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    Gentlemen, this is my first post to THR as I am a new member. I appreciate the commentary on the Omega III that has been posted here. I own 4 of the Omega's including the prototype rifle. Farmdog, referred to this gun in his post and I believe it was I that bought/traded you for it. The serial number is 101, it has a different bolt handle than the production guns and has a longer barrel. The wood on it is fabulous, oil rubbed walnut with a beautiful grain. My father and Homer where very good friends and when Homer opened up Ranger Arms in Gainesville Texas, pre Omega Arms, he produced two actions the Texas Magnum and the Texas Maverick. He gave my father serial #101 which was the first production rifle. He also produced two other guns, the infamous snake charmer and a light rancher gun called the Alpha I. The first time that I saw an Omega was on an opening day of dove season in the early 70's. My dad's hunting group had gathered for the annual opening day hunt and after a successful opening day we met at a friends home and Homer brought in a box with the un-blued action and unfinished stock of his new rifle the Omega III. It truly caught all of our attention and of interest I clearly remember him saying that the idea for the rotery magazine came from the Savage 99 action. He felt that it was a more positive feed mechanism. Anyway, I hope you guys find this of interest and please pass on any other information that you might have. I do not claim to be the final fountain of information. I just love the guns and have a close bonding with them. As for the assertion that there are only 9 Omegas left other than the presentation guns. Well as I count, there are 4 referenced in this blog and I have 4 and I know where there are at least 3 others, so I think that there are more of them around in private collections than just 9. Of course I do not think that they will hit the market as they will most likely just be passed down and kept in the families.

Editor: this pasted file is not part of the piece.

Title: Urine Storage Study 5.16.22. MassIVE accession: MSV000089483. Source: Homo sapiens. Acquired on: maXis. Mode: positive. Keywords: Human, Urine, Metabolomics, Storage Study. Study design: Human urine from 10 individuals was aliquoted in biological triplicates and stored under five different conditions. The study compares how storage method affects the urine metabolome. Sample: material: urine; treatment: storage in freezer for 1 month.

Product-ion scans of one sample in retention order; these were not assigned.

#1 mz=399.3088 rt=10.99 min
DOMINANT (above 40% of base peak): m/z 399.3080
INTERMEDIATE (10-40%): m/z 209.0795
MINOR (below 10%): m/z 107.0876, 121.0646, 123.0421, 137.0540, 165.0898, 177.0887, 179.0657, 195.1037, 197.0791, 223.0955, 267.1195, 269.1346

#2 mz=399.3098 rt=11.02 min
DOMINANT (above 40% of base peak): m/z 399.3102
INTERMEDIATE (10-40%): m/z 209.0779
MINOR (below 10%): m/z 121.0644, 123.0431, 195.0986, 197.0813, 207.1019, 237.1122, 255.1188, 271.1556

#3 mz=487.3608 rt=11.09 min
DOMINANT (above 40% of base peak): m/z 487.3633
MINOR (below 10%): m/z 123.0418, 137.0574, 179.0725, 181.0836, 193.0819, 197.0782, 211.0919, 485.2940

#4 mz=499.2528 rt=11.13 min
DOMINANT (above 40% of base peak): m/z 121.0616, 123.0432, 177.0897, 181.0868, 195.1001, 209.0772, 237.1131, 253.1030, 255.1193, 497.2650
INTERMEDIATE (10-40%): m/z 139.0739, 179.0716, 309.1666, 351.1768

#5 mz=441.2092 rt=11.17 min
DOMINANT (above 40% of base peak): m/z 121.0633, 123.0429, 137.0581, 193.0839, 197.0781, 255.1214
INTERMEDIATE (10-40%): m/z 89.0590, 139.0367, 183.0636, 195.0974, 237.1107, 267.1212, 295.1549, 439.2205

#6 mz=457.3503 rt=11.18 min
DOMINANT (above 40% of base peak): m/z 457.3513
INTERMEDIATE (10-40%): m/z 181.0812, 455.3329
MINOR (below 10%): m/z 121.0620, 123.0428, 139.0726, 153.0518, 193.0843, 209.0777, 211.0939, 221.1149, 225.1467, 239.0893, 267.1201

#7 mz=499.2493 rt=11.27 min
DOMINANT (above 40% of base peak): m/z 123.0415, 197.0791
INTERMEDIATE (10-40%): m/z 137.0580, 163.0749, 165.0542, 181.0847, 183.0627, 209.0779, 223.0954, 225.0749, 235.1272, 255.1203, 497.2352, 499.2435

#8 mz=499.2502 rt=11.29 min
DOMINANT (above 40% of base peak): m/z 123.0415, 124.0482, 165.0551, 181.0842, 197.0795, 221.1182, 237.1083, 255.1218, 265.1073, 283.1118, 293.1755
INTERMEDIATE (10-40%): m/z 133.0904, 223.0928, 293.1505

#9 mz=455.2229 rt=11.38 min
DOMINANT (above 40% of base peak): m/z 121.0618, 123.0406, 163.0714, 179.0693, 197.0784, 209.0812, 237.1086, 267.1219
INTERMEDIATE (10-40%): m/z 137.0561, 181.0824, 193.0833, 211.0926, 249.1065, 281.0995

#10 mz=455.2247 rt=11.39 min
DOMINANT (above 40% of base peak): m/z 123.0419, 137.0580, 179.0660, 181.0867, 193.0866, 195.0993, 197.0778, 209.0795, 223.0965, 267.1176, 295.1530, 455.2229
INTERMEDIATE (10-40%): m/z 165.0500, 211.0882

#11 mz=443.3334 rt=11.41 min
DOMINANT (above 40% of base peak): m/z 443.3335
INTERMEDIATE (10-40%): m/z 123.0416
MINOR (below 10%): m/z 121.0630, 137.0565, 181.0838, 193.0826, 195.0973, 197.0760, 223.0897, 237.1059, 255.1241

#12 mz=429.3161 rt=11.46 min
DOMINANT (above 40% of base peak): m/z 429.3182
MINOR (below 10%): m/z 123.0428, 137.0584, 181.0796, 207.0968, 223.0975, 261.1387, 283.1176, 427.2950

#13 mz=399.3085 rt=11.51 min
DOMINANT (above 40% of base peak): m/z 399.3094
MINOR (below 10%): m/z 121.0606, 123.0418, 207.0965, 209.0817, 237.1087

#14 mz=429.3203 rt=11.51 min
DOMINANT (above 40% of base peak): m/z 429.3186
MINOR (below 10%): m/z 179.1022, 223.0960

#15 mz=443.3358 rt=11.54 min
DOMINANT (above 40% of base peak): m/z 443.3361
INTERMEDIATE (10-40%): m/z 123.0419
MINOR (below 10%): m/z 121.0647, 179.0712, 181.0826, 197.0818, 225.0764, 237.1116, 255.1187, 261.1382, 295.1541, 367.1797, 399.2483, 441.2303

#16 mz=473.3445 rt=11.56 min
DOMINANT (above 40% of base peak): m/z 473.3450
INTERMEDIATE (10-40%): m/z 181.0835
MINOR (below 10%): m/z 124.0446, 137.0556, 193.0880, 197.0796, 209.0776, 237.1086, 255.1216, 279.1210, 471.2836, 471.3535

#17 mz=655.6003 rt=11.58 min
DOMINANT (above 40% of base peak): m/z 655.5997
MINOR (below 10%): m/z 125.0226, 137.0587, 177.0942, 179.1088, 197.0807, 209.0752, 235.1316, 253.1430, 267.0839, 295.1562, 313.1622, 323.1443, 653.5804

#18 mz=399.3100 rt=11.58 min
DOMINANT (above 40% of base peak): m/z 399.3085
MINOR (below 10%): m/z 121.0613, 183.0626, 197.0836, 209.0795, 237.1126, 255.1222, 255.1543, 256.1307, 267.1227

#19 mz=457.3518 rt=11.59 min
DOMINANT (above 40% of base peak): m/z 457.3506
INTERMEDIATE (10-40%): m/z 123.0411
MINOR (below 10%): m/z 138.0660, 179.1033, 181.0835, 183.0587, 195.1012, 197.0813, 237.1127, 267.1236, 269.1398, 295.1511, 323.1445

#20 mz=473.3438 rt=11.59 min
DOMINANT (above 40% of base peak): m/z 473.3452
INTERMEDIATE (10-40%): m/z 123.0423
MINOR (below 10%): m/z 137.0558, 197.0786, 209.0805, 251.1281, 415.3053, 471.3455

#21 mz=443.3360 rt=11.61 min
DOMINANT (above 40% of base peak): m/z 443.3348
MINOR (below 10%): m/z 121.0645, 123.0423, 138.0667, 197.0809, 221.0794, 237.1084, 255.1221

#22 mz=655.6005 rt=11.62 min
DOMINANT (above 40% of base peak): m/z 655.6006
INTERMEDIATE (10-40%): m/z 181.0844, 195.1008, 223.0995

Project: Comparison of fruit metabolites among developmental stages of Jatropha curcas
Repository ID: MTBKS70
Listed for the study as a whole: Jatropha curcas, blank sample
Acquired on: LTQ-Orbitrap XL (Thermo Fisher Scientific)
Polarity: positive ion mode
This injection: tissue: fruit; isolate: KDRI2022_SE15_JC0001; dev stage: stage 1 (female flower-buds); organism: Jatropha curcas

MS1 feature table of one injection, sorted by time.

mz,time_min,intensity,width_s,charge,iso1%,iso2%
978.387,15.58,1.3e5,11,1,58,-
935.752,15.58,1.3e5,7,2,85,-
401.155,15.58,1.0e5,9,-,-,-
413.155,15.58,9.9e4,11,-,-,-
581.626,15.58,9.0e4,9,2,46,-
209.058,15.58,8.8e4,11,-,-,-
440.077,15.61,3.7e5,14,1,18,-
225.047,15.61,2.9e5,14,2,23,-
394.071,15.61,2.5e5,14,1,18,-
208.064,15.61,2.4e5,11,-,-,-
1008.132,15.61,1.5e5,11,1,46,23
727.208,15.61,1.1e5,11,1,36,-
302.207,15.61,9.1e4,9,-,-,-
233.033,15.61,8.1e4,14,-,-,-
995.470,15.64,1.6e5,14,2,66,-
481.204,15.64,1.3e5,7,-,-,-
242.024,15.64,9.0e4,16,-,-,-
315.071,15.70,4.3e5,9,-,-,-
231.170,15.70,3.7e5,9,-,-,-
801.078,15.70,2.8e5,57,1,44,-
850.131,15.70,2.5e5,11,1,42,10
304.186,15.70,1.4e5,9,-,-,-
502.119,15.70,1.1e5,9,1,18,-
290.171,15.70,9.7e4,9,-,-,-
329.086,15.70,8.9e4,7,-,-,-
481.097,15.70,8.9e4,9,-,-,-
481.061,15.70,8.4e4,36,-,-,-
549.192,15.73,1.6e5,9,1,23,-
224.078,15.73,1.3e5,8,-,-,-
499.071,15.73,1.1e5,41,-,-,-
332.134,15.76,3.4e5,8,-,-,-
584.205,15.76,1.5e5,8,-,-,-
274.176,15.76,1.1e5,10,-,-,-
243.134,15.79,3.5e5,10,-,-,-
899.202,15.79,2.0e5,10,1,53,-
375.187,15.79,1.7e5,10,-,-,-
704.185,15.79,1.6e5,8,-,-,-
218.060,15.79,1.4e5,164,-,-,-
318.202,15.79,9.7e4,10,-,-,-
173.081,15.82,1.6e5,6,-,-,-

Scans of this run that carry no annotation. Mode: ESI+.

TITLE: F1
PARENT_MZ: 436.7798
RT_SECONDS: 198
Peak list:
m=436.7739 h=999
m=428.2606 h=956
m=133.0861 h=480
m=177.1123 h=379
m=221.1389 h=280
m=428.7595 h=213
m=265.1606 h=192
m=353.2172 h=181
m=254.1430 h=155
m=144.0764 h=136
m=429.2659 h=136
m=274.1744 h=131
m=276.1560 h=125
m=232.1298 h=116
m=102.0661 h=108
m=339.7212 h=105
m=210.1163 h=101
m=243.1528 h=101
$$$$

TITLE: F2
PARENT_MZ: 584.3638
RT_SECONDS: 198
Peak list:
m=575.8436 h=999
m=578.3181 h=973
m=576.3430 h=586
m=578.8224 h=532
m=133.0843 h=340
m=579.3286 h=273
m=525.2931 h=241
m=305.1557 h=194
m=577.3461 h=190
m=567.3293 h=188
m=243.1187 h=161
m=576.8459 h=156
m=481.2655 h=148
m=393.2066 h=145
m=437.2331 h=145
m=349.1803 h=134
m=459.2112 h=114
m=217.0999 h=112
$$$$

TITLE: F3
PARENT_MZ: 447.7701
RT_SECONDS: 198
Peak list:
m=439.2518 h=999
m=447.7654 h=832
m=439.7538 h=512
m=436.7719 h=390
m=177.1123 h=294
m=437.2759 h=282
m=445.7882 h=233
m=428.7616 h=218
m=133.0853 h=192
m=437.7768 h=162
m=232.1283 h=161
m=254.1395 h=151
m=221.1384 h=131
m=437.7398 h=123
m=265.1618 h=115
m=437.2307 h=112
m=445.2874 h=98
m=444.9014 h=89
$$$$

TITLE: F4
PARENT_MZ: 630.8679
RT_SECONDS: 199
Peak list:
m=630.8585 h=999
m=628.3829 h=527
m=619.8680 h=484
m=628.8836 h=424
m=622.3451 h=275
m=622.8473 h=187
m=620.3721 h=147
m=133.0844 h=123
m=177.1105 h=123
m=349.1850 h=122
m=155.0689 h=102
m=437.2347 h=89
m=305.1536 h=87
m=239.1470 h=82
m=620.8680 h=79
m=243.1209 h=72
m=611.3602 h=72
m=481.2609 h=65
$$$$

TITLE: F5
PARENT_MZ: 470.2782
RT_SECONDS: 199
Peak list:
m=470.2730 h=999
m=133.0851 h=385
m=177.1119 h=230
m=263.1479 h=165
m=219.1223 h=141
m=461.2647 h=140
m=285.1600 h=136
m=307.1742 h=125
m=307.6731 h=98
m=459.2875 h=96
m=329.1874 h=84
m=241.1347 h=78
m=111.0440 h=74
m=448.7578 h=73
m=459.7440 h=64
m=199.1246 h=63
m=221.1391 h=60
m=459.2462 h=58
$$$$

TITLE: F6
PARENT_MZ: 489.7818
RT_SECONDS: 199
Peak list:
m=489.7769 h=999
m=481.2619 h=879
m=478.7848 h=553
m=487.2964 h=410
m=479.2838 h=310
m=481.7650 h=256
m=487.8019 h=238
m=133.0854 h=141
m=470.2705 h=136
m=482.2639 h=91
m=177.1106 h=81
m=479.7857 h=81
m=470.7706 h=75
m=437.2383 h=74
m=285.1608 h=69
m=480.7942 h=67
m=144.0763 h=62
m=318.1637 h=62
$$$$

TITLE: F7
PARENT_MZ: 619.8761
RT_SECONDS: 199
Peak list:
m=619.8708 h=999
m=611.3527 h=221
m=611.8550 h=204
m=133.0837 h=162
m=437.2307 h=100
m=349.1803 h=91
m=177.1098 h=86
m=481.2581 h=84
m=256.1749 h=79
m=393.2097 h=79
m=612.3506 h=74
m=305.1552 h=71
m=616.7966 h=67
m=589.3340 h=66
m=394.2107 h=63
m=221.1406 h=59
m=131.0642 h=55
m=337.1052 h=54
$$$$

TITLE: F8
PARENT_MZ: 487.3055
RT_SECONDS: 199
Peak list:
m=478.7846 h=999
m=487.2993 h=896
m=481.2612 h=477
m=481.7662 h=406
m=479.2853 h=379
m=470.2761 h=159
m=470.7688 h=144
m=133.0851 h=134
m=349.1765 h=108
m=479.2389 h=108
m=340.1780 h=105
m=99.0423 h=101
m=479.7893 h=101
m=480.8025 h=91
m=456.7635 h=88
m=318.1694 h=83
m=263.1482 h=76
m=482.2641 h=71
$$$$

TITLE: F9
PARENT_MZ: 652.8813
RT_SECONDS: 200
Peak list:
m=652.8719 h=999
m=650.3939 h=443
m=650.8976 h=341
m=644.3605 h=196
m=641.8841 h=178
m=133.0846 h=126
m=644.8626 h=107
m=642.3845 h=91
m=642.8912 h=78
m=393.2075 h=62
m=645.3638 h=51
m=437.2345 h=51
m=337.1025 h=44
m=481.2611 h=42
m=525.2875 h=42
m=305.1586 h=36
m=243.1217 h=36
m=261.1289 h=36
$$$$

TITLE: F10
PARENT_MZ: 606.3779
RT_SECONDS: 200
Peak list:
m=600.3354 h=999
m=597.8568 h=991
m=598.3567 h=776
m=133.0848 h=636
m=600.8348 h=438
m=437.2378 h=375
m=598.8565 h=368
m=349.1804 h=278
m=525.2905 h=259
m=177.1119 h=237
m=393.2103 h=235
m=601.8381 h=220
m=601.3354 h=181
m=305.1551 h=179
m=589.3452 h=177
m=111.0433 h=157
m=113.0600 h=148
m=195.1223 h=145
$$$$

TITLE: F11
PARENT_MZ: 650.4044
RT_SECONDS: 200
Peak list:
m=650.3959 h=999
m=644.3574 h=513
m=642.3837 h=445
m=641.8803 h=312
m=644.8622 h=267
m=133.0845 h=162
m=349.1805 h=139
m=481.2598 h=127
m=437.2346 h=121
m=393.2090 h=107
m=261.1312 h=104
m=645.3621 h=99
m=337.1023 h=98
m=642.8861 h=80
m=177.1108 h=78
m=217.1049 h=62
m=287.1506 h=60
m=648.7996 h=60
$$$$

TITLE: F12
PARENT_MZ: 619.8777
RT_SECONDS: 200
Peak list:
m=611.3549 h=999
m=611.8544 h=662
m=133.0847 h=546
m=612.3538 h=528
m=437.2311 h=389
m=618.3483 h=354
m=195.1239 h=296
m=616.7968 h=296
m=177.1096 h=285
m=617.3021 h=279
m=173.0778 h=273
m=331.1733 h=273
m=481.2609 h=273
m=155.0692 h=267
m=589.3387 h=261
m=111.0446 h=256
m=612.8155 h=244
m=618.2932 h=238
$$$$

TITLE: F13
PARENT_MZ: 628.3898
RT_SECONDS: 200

23. rangerruck